# we define a main queue (requirement)
queue main on em0 bandwidth 1G

# set a queue for everything
queue normal parent main bandwidth 200K max 200K default

And reload with `pfctl -f /etc/pf.conf` as root. You can monitor the queue working with `systat queue`

main on em0  1000M fifo        0        0        0        0    0
 normal      1000M fifo   535424 36032467        0        0   60

More control (per user / protocol) §

This is only a global queuing rule that will apply to everything on the system. This can be greatly extended for specific need. For example, I use the program "oasis" which is a daemon for a peer to peer social network, sometimes it has upload burst because someone is syncing against my computer, I use the following rule to limit the upload bandwidth of this user.

# within the queue rules
queue oasis parent main bandwidth 150K max 150K

# in your match rules
match on egress proto tcp from any to any user oasis set queue oasis

Instead of an user, the rule could match a "to" address, I used to have such rules when I wanted to limit my upload bandwidth for uploading videos through peertube web interface.

Filtering TCP connections by operating system on OpenBSD

Written by Solène, on 06 February 2021.
Tags: #openbsd #security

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Introduction §

In this text I will explain how to filter TCP connections by operating system using OpenBSD Packet filter.

OpenBSD pf.conf man page about OS Fingerprinting

Explanations §

Every operating system has its own way to construct some SYN packets, this is called Fingerprinting because it permits to identify which OS sent which packet. This must be clear it's not a perfect filter and may be easily get bypassed if you want to.

Because if some packets required to identify the operating system, only TCP connections can be filtered by OS. The OS list and SYN values can be found in the file /etc/pf.os.

How to setup §

The keyword "os $value" must be used within the "from $address" keyword. I use it to restrict the ssh connection to my server only to OpenBSD systems (in addition to key authentication).

# only allow OpenBSD hosts to connect
pass in on egress inet proto tcp from any os OpenBSD to (egress) port 22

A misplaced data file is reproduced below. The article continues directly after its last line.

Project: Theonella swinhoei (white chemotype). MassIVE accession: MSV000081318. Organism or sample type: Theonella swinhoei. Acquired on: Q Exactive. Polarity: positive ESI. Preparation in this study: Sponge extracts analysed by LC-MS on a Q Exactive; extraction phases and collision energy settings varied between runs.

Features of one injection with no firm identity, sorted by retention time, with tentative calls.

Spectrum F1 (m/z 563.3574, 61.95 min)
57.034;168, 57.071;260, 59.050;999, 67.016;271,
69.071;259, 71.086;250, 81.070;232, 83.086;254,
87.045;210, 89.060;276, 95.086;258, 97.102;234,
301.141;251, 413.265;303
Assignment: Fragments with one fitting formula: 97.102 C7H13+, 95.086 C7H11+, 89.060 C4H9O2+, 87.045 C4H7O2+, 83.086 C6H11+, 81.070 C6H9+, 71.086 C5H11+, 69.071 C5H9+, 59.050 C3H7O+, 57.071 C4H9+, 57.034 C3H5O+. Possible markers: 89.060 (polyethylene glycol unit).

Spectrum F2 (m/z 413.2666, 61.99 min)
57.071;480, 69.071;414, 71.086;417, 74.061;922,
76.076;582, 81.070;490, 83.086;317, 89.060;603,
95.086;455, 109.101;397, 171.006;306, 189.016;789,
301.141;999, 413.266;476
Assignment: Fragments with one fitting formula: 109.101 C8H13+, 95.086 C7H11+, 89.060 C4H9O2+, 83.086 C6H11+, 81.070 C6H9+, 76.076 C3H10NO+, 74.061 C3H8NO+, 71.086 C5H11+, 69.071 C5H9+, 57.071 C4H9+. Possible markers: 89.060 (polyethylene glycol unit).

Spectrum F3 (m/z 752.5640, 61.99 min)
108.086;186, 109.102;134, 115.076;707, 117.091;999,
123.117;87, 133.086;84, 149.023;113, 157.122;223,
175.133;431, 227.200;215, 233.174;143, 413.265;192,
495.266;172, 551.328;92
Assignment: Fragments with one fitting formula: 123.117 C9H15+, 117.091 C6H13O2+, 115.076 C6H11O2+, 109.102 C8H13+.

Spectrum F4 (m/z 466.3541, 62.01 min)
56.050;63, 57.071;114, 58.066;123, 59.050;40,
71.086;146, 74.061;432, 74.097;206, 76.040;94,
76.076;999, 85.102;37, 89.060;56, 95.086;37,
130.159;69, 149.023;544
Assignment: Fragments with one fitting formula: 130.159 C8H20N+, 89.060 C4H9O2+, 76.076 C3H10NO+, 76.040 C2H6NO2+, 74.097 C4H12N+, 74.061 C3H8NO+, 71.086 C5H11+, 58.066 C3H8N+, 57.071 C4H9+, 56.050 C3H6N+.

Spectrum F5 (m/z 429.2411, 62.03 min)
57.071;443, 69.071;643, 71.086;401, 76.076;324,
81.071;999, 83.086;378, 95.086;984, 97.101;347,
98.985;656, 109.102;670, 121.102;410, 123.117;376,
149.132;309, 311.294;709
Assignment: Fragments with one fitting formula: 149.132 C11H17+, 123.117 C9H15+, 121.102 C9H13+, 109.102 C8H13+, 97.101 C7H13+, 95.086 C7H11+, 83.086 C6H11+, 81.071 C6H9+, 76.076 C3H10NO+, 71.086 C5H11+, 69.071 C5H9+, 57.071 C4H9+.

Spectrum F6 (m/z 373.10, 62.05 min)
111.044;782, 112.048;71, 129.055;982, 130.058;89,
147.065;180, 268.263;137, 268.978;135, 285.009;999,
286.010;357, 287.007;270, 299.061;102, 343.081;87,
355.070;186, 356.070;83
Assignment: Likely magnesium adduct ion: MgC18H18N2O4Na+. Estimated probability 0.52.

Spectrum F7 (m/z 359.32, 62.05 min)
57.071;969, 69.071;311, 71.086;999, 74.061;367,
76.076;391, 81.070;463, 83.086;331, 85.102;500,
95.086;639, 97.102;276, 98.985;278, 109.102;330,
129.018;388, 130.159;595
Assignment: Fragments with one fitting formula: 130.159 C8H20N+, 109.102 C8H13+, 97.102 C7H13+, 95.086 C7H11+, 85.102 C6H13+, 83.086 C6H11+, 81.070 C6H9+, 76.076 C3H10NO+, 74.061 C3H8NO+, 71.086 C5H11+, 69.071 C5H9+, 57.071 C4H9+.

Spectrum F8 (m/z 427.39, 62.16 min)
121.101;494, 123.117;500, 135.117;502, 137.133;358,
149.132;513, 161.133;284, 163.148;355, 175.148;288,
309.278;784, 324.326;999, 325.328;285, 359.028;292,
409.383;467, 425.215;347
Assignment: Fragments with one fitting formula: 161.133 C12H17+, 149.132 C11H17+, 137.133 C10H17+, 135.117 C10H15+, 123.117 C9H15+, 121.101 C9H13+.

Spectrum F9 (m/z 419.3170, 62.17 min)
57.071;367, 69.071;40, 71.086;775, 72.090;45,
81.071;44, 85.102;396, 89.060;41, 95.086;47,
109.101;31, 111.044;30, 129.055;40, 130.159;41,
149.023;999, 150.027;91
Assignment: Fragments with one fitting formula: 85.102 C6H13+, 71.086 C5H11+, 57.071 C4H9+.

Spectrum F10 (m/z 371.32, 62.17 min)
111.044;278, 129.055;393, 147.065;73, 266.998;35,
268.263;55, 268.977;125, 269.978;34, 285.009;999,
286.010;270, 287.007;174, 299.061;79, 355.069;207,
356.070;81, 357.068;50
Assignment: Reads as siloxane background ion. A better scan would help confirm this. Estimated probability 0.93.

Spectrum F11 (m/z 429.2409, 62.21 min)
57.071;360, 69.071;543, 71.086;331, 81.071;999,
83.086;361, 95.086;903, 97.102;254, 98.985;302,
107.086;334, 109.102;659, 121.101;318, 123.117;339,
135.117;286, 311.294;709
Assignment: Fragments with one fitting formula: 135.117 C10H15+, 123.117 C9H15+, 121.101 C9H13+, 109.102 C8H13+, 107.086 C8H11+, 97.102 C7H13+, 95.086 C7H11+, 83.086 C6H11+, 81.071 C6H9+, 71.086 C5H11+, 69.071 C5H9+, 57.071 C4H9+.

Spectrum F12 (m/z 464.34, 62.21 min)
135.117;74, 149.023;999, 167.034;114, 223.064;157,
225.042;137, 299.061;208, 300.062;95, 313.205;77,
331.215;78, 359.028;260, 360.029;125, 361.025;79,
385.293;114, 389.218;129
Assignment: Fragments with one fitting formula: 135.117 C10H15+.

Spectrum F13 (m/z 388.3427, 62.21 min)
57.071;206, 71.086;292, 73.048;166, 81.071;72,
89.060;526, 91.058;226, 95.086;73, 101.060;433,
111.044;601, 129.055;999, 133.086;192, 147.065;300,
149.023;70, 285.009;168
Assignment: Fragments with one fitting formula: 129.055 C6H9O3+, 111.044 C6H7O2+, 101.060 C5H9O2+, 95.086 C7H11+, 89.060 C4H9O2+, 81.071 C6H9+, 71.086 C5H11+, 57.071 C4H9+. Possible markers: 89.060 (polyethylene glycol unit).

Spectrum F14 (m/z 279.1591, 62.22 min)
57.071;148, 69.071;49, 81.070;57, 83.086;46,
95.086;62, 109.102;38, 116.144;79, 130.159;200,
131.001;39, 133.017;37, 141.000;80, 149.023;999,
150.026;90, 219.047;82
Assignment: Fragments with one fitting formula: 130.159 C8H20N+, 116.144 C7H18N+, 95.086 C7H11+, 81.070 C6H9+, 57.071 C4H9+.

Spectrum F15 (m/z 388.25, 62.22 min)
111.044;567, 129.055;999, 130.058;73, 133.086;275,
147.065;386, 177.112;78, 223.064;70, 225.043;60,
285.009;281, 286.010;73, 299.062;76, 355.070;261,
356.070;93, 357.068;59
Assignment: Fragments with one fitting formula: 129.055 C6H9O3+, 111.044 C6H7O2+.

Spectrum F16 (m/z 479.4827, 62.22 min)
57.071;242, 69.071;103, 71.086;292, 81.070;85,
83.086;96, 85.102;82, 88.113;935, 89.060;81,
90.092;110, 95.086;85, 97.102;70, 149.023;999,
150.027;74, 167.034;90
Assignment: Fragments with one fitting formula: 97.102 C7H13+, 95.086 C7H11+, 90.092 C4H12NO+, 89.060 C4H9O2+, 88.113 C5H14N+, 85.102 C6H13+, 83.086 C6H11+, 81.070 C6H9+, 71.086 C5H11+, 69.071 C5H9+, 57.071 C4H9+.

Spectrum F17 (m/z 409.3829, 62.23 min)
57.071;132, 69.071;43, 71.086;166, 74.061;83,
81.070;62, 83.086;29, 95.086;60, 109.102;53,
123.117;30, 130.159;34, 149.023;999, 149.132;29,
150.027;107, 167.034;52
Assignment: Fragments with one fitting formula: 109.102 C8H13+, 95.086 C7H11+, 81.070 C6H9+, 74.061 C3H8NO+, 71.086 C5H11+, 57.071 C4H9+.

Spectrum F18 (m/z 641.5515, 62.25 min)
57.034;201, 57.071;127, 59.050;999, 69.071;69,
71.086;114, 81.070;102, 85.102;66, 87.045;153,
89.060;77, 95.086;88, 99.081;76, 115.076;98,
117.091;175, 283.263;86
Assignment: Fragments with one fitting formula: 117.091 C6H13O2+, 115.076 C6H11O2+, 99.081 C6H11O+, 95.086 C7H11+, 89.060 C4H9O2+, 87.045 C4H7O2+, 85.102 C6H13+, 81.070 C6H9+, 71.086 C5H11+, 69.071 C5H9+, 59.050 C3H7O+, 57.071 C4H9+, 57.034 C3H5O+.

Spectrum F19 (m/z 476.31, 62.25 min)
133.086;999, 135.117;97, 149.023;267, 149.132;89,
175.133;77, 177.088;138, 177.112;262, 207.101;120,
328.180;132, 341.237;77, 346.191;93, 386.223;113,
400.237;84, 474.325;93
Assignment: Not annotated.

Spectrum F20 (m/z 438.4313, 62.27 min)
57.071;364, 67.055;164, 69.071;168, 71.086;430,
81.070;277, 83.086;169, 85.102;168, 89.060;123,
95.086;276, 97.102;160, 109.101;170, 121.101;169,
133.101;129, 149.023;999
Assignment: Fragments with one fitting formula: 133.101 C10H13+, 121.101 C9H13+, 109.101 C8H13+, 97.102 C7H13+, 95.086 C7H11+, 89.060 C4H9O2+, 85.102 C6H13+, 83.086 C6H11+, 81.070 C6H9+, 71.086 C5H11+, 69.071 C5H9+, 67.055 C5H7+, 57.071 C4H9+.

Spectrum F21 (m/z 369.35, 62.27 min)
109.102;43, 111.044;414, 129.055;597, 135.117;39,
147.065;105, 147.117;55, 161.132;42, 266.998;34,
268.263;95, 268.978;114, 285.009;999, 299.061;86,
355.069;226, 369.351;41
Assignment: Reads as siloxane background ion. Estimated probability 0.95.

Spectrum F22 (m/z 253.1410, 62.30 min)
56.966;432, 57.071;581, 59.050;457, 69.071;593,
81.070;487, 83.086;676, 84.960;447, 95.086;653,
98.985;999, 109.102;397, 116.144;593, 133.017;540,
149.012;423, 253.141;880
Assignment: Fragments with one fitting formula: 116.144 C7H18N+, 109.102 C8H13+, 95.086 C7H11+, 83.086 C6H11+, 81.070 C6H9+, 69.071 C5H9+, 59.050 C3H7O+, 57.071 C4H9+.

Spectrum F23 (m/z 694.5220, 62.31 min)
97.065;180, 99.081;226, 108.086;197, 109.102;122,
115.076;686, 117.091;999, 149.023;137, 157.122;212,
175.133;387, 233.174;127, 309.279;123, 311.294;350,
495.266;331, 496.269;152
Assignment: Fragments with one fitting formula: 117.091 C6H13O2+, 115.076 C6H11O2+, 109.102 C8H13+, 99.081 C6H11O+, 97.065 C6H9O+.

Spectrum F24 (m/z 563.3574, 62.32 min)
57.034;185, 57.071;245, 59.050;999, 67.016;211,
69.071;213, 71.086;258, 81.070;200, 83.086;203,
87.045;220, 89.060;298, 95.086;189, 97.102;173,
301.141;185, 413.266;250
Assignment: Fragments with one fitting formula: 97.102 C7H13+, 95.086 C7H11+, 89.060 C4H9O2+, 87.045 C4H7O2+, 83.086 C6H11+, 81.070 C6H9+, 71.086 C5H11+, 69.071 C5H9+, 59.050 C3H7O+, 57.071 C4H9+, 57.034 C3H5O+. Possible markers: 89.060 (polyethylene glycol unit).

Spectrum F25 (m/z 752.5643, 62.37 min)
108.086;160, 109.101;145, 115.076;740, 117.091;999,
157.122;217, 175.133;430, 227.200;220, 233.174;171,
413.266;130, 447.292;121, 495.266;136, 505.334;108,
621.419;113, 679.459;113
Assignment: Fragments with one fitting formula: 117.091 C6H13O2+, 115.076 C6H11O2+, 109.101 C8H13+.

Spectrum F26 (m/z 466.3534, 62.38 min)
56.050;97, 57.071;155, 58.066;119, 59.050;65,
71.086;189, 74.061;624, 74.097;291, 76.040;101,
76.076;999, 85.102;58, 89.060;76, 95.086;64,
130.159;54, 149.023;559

# allow connections from $home IP whatever the OS is
pass in on egress inet proto tcp from $home to (egress) port 22

This can be a very good way to stop unwanted traffic spamming logs but should be used with cautiousness because you may incidentally block legitimate traffic.

Using pkgsrc on OpenBSD

Written by Solène, on 06 February 2021.
Tags: #openbsd #pkgsrc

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This quick article will explain how to install pkgsrc packages on an OpenBSD installation. This is something regulary asked on #openbsd freenode irc channel. I am not convinced by the relevant use of pkgsrc under OpenBSD but why not :)

I will cover an unprivileged installation that doesn't require root. I will use packages from 2020Q4 release, I may not update regularly this text so you will have to adapt to your current year.

$ cd ~/
$ ftp https://cdn.NetBSD.org/pub/pkgsrc/pkgsrc-2020Q4/pkgsrc.tar.gz
$ tar -xzf pkgsrc.tar.gz
$ cd pkgsrc/bootstrap
$ ./bootstrap --unprivileged

From now you must add the path ~/pkg/bin to your $PATH environment variable. The pkgsrc tree is in ~/pkgsrc/ and all the relevant files for it to work are in ~/pkg/.

You can install programs by searching directories of software you want in ~/pkgsrc/ and run "bmake install", for example in ~/pkgsrc/chat/irssi/ to install irssi irc client.

I'm not sure X11 software compiles well, I got issues compiling dbus as a dependency of x11/xterm and I got compilation errors, maybe clashing with Xenocara from base system... I don't really want to investigate more about this though.

Enable multi-factor authentication on OpenBSD

Written by Solène, on 06 February 2021.
Tags: #openbsd #security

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Introduction §

In this article I will explain how to add a bit more security to your OpenBSD system by adding a requirement for user logging into the system, locally or by ssh. I will explain how to setup 2 factor authentication (2FA) using TOTP on OpenBSD

What is TOTP (Time-based One time Password)

When do you want or need this? It adds a burden in term of usability, in addition to your password you will require a device that will be pre-configured to generate the one time passwords, if you don't have it you won't be able to login (that's the whole point). Let's say you activated 2FA for ssh connection on an important server, if you get your private ssh key stolen (and without password, bouh!), the hacker will not be able to connect to the SSH server without having access to your TOTP generator.

TOTP software §

Here is a quick list of TOTP software

- command line: oathtool from package oath-toolkit

- GUI and multiplatform: KeepassXC

- Android: FreeOTP+, andOTP, OneTimePass etc.. (watched on F-droid)

Setup §

A package is required in order to provide the various programs required. The package comes with a README file available at /usr/local/share/doc/pkg-readmes/login_oath with many explanations about how to use it. I will take lot of information from there for the local login setup.

# pkg_add login_oath